Film Yes Men Fix the World, the Ethics of Protest and Bringing Issues to Light
1. What ethical/moral/philosophical constructs are the activists operating under with respect to their tactics in protest?
The Yes Men use Utilitarian Ethics of Duty and Rule Consequentialism. With this mindset, they carry on pranks and hoaxes to reveal the lies of large corporations and government. In the theory of Duty-Based Ethics, people do the right thing because it is the right thing to do. These large corporate giants do nothing but take the toll on others’ misfortunes. An example of Duty-Ethics can be seen when Andy impersonates Jude Finisterra, a spokesperson for Dow Chemicals, being interviewed on BBC regarding the Bhopal Legacy catastrophe of Union Carbide and its deadly gas leaks in India. He is quoted saying, “this is the first time in history that a publicly owned company, of anything near the size of Dow, has performed an action which is significantly against its bottom line, simply because it’s the right thing to do.” In theory of Rule Consequentialism, it states that an action is morally right just because it is required by an optimific social rule; relating back to Duty Ethics. With the motive under Rule Consequence, the Yes Men planned to set a course of actions which might trigger a reaction so that corporate giants and government may conform to such a social rule. As long as the outcome is of a happy ending for the public, Mike and Andy will have succeeded to change and affect society in ways that money could not. To correct an action which harms society more than benefits it, sometimes ridiculing and exposing the negative aspects of it might be the only course for corrective action.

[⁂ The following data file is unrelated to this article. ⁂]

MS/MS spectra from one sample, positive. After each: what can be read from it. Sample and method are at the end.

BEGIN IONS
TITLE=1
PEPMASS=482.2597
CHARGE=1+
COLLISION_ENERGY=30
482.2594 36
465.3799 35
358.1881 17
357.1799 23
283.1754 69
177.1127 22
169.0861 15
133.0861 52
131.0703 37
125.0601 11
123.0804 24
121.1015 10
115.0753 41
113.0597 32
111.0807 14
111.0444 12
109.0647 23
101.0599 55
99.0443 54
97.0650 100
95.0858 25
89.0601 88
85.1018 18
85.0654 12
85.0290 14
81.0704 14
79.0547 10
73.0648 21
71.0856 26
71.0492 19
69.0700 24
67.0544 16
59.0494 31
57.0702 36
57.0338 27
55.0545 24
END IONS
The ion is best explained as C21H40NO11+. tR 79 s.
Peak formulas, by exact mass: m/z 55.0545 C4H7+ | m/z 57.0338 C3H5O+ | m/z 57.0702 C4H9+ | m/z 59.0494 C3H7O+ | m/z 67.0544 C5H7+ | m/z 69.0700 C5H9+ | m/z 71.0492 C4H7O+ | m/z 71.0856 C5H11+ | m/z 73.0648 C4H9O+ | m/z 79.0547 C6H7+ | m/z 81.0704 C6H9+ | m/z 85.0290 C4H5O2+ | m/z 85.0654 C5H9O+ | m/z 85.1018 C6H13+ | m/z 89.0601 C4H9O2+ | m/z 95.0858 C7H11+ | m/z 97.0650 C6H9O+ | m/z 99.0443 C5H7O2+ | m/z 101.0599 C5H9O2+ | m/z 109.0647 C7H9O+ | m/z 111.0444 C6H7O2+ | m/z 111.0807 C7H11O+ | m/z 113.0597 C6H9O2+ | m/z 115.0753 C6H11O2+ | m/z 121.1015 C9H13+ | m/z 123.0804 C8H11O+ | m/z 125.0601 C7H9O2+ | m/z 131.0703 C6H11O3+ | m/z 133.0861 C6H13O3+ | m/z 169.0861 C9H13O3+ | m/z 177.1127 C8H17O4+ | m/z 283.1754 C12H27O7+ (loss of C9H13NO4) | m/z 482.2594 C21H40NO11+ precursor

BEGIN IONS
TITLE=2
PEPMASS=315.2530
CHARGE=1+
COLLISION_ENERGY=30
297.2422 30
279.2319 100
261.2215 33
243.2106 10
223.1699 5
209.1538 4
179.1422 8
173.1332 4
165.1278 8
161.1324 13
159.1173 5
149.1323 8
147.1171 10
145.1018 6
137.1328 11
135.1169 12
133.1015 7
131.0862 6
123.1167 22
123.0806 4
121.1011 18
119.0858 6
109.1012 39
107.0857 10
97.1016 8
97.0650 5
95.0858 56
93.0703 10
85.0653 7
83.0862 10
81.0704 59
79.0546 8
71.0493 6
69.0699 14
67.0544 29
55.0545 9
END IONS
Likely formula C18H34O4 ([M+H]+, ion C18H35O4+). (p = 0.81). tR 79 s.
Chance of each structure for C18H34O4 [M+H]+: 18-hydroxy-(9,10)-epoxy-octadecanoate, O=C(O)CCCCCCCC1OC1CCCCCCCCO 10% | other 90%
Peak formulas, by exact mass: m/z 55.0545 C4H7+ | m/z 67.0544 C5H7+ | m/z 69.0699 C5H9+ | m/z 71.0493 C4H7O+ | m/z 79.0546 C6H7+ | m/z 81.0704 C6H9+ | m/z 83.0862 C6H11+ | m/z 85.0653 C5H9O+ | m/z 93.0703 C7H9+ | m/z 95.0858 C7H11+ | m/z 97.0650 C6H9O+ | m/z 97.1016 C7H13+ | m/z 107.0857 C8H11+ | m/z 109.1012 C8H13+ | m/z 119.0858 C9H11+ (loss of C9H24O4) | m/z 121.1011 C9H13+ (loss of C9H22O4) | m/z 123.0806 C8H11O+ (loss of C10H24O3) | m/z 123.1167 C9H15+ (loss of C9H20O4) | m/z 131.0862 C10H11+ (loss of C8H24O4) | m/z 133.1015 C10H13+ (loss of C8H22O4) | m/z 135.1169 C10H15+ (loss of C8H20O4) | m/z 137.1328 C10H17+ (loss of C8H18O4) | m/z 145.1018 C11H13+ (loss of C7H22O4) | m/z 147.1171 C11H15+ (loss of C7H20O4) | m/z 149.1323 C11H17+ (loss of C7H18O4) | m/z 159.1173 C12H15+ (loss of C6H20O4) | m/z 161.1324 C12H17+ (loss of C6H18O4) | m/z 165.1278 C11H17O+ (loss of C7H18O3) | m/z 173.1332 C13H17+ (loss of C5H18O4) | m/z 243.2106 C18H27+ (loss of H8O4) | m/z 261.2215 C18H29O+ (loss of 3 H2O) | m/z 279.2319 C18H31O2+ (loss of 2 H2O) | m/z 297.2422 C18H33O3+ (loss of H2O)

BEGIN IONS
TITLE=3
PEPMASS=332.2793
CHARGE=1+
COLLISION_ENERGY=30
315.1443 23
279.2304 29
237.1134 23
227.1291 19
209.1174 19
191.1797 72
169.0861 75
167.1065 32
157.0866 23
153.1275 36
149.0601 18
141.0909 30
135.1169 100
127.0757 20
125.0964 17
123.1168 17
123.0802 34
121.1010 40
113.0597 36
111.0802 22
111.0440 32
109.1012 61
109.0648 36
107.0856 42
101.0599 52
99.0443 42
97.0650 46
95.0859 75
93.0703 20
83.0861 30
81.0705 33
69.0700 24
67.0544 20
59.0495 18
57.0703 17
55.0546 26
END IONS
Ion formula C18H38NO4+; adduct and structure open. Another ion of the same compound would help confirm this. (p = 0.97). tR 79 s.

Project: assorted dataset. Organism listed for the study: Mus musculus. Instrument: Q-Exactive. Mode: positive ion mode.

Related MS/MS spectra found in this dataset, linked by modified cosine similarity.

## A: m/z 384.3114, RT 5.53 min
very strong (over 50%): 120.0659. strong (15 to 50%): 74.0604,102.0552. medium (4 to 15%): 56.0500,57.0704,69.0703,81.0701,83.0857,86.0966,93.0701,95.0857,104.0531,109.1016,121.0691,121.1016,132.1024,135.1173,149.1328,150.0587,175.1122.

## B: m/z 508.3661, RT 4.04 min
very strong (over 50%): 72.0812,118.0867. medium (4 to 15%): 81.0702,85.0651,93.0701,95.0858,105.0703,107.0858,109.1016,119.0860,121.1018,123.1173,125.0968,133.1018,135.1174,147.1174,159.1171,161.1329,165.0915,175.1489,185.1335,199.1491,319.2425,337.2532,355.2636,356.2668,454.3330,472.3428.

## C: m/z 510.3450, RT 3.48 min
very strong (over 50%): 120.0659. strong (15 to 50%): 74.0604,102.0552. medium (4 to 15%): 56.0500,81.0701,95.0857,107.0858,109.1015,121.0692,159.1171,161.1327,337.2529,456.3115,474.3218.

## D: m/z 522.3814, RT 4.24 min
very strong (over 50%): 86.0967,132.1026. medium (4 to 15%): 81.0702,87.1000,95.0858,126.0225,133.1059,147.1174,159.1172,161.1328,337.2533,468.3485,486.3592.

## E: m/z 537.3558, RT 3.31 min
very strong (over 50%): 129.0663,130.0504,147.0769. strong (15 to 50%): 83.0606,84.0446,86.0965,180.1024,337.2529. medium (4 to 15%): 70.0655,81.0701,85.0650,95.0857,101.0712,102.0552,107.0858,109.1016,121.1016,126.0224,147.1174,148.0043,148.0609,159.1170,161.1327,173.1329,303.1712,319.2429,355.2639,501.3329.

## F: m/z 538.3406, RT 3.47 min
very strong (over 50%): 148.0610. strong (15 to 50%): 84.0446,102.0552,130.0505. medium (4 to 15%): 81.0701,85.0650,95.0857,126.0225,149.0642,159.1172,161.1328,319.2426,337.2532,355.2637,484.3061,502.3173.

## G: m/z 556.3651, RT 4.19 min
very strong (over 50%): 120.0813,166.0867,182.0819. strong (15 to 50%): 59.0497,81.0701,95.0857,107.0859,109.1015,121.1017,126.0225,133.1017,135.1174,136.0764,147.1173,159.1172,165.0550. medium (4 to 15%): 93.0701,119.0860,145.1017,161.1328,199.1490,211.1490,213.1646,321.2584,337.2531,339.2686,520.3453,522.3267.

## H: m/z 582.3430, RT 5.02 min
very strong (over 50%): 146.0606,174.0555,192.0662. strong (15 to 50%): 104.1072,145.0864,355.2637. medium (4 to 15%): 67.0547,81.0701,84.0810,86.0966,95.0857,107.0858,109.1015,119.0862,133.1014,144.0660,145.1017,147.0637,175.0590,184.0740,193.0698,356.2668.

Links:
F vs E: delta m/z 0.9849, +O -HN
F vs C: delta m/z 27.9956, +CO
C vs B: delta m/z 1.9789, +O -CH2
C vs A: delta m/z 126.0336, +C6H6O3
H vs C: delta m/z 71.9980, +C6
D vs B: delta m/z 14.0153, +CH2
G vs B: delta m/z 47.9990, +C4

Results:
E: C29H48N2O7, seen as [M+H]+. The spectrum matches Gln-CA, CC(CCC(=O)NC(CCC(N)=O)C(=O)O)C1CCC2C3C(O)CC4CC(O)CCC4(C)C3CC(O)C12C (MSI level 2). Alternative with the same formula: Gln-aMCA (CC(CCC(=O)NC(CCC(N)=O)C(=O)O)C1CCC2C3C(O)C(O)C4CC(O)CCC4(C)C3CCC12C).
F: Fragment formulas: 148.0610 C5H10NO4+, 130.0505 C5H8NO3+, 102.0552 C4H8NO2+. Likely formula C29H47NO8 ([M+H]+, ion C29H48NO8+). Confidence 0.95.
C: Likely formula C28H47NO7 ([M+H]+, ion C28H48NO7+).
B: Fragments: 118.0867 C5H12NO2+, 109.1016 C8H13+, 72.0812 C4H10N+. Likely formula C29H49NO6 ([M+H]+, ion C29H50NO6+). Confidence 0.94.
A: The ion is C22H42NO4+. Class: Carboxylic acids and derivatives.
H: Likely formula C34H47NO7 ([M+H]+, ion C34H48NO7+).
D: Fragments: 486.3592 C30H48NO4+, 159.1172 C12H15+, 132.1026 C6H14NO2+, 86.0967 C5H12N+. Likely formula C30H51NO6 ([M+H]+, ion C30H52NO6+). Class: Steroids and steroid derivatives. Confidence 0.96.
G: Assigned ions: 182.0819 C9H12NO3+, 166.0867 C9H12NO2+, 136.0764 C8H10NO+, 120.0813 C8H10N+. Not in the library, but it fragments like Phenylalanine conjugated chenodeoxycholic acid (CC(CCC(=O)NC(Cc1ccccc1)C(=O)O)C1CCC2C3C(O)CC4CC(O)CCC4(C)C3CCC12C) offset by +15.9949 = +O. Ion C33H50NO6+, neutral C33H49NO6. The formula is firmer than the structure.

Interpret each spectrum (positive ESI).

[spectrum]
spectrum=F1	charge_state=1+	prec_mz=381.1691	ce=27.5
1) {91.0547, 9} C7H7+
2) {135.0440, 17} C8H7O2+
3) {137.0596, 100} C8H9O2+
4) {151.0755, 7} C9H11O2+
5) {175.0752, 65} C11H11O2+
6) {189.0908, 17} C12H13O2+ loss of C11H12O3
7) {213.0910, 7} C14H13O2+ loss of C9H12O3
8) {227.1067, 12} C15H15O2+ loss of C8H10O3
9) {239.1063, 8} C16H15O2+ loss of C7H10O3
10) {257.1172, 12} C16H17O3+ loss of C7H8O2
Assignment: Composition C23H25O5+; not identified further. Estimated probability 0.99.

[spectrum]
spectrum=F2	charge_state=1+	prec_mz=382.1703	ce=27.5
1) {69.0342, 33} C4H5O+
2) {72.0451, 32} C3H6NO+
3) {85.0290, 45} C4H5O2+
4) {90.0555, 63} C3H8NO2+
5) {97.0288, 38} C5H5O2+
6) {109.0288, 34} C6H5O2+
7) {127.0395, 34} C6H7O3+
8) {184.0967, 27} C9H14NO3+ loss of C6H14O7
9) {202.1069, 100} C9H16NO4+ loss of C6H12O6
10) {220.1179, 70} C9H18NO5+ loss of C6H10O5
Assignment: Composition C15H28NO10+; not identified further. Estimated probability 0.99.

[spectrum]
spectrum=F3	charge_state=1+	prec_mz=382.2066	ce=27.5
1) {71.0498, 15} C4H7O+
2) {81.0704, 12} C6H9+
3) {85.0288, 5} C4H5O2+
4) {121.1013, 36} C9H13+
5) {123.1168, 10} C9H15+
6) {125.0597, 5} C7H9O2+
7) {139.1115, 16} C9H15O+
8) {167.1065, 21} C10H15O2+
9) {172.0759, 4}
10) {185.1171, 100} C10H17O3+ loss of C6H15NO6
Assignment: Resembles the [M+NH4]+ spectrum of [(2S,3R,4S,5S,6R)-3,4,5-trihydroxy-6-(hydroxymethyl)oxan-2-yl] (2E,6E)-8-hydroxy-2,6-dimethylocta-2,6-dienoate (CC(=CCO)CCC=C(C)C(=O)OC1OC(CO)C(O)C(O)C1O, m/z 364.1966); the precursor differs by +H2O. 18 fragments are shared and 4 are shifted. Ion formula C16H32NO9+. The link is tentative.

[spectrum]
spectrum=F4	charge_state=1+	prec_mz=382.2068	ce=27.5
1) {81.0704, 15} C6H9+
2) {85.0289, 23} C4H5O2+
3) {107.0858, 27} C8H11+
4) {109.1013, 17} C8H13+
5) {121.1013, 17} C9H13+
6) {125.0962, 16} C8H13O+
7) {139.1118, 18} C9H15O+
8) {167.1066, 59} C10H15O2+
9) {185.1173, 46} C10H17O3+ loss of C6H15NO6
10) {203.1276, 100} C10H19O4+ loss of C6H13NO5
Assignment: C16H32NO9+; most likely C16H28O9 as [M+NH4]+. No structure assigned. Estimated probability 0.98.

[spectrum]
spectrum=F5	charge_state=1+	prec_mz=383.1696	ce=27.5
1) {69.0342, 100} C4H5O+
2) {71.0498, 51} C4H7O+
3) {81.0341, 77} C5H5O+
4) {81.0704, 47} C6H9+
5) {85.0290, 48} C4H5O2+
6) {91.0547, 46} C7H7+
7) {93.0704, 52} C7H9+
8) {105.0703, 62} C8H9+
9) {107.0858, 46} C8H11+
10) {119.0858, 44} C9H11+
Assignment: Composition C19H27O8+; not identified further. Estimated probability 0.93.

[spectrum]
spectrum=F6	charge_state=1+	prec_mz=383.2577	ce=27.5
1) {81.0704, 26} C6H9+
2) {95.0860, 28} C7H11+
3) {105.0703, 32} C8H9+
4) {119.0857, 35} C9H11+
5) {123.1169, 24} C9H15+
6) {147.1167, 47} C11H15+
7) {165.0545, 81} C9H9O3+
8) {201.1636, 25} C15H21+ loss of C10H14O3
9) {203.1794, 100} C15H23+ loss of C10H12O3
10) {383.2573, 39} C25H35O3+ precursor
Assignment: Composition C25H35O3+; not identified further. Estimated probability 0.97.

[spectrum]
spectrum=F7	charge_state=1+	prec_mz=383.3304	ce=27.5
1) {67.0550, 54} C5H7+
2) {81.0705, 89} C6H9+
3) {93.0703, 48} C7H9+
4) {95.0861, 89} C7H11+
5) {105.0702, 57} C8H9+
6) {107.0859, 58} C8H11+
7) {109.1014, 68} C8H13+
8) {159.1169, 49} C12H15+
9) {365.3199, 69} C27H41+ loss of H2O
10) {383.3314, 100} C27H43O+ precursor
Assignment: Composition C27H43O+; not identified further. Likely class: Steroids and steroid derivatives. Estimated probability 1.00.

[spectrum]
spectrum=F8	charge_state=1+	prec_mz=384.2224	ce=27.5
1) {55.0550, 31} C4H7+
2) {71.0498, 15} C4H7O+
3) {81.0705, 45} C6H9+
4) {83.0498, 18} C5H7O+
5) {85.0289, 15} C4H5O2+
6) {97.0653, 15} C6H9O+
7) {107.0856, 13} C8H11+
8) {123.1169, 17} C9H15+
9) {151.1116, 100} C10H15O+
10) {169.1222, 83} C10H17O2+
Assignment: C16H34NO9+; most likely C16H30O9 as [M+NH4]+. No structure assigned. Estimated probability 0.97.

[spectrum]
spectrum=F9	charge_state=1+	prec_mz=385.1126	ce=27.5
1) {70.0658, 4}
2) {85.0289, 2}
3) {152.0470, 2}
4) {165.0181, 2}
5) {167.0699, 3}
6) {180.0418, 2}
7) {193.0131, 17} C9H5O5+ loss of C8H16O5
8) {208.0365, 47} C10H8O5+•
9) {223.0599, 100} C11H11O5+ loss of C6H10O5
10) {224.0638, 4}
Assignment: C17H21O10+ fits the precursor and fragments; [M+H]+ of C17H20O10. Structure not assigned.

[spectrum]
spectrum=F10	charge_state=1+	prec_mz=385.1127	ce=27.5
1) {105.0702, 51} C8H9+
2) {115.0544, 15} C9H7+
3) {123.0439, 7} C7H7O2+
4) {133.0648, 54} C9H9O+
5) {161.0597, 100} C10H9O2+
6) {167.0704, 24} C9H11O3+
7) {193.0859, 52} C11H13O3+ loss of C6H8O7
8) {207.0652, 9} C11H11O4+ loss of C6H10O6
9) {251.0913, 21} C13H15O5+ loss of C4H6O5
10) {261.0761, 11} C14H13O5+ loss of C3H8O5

2. Do the tactics distract from the message or lend power to the message? On what ethical grounds? In theory, such pranks and hoaxes are supposed to create change as a result from negative publicity. This derives from Kantian Ethics, which actually goes...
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